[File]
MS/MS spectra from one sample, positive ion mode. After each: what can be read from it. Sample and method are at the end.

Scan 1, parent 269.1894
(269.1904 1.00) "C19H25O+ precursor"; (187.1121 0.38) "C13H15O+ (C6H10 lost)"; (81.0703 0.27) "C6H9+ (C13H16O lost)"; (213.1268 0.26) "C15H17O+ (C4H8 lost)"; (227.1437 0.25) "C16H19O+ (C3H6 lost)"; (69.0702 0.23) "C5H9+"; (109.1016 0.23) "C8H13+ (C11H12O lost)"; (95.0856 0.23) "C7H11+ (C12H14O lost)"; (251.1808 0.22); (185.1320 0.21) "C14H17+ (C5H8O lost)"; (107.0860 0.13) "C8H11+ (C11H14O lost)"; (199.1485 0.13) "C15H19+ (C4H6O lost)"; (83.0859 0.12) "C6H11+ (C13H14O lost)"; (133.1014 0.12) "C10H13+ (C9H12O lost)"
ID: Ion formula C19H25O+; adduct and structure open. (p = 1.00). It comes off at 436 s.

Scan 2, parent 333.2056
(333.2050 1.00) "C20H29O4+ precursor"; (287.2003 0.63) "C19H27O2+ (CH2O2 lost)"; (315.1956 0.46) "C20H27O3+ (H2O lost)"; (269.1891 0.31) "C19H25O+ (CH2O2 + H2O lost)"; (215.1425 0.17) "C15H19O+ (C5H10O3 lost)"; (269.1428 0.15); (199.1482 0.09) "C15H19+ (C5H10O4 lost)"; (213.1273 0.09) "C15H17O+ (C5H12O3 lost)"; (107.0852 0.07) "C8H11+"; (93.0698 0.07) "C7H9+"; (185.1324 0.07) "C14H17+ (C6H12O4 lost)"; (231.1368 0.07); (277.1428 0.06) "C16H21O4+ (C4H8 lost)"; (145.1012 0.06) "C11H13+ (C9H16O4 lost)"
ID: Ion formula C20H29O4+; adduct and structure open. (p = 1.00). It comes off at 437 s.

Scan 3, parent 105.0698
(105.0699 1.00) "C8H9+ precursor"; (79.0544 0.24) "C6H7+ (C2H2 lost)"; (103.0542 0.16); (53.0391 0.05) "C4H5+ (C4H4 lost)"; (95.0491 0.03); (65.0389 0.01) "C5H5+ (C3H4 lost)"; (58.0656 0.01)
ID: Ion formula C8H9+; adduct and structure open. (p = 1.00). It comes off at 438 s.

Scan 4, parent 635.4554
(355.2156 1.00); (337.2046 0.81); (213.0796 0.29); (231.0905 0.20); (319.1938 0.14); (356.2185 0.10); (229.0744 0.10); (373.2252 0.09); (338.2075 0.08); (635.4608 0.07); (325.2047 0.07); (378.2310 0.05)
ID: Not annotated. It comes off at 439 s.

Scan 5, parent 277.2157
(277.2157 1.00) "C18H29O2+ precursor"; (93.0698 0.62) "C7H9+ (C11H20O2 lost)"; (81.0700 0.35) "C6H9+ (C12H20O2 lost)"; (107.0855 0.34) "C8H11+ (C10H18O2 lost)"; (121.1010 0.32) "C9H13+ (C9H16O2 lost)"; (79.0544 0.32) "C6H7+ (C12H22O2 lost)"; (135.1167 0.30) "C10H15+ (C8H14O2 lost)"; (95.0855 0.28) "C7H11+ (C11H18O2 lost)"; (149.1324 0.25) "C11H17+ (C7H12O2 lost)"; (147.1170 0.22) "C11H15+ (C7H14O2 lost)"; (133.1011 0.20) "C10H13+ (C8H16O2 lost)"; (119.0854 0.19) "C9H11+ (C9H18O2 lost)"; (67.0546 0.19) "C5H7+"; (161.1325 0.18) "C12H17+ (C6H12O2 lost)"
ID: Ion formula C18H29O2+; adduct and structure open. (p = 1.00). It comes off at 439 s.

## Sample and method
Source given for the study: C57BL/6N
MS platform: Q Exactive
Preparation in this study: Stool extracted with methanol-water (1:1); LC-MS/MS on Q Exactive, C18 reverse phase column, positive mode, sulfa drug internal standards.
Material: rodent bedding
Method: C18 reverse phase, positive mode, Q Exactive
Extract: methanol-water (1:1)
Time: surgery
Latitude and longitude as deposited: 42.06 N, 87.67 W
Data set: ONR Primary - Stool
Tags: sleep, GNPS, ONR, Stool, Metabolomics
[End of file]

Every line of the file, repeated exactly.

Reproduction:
MS/MS spectra from one sample, positive ion mode. After each: what can be read from it. Sample and method are at the end.

Scan 1, parent 269.1894
(269.1904 1.00) "C19H25O+ precursor"; (187.1121 0.38) "C13H15O+ (C6H10 lost)"; (81.0703 0.27) "C6H9+ (C13H16O lost)"; (213.1268 0.26) "C15H17O+ (C4H8 lost)"; (227.1437 0.25) "C16H19O+ (C3H6 lost)"; (69.0702 0.23) "C5H9+"; (109.1016 0.23) "C8H13+ (C11H12O lost)"; (95.0856 0.23) "C7H11+ (C12H14O lost)"; (251.1808 0.22); (185.1320 0.21) "C14H17+ (C5H8O lost)"; (107.0860 0.13) "C8H11+ (C11H14O lost)"; (199.1485 0.13) "C15H19+ (C4H6O lost)"; (83.0859 0.12) "C6H11+ (C13H14O lost)"; (133.1014 0.12) "C10H13+ (C9H12O lost)"
ID: Ion formula C19H25O+; adduct and structure open. (p = 1.00). It comes off at 436 s.

Scan 2, parent 333.2056
(333.2050 1.00) "C20H29O4+ precursor"; (287.2003 0.63) "C19H27O2+ (CH2O2 lost)"; (315.1956 0.46) "C20H27O3+ (H2O lost)"; (269.1891 0.31) "C19H25O+ (CH2O2 + H2O lost)"; (215.1425 0.17) "C15H19O+ (C5H10O3 lost)"; (269.1428 0.15); (199.1482 0.09) "C15H19+ (C5H10O4 lost)"; (213.1273 0.09) "C15H17O+ (C5H12O3 lost)"; (107.0852 0.07) "C8H11+"; (93.0698 0.07) "C7H9+"; (185.1324 0.07) "C14H17+ (C6H12O4 lost)"; (231.1368 0.07); (277.1428 0.06) "C16H21O4+ (C4H8 lost)"; (145.1012 0.06) "C11H13+ (C9H16O4 lost)"
ID: Ion formula C20H29O4+; adduct and structure open. (p = 1.00). It comes off at 437 s.

Scan 3, parent 105.0698
(105.0699 1.00) "C8H9+ precursor"; (79.0544 0.24) "C6H7+ (C2H2 lost)"; (103.0542 0.16); (53.0391 0.05) "C4H5+ (C4H4 lost)"; (95.0491 0.03); (65.0389 0.01) "C5H5+ (C3H4 lost)"; (58.0656 0.01)
ID: Ion formula C8H9+; adduct and structure open. (p = 1.00). It comes off at 438 s.

Scan 4, parent 635.4554
(355.2156 1.00); (337.2046 0.81); (213.0796 0.29); (231.0905 0.20); (319.1938 0.14); (356.2185 0.10); (229.0744 0.10); (373.2252 0.09); (338.2075 0.08); (635.4608 0.07); (325.2047 0.07); (378.2310 0.05)
ID: Not annotated. It comes off at 439 s.

Scan 5, parent 277.2157
(277.2157 1.00) "C18H29O2+ precursor"; (93.0698 0.62) "C7H9+ (C11H20O2 lost)"; (81.0700 0.35) "C6H9+ (C12H20O2 lost)"; (107.0855 0.34) "C8H11+ (C10H18O2 lost)"; (121.1010 0.32) "C9H13+ (C9H16O2 lost)"; (79.0544 0.32) "C6H7+ (C12H22O2 lost)"; (135.1167 0.30) "C10H15+ (C8H14O2 lost)"; (95.0855 0.28) "C7H11+ (C11H18O2 lost)"; (149.1324 0.25) "C11H17+ (C7H12O2 lost)"; (147.1170 0.22) "C11H15+ (C7H14O2 lost)"; (133.1011 0.20) "C10H13+ (C8H16O2 lost)"; (119.0854 0.19) "C9H11+ (C9H18O2 lost)"; (67.0546 0.19) "C5H7+"; (161.1325 0.18) "C12H17+ (C6H12O2 lost)"
ID: Ion formula C18H29O2+; adduct and structure open. (p = 1.00). It comes off at 439 s.

## Sample and method
Source given for the study: C57BL/6N
MS platform: Q Exactive
Preparation in this study: Stool extracted with methanol-water (1:1); LC-MS/MS on Q Exactive, C18 reverse phase column, positive mode, sulfa drug internal standards.
Material: rodent bedding
Method: C18 reverse phase, positive mode, Q Exactive
Extract: methanol-water (1:1)
Time: surgery
Latitude and longitude as deposited: 42.06 N, 87.67 W
Data set: ONR Primary - Stool
Tags: sleep, GNPS, ONR, Stool, Metabolomics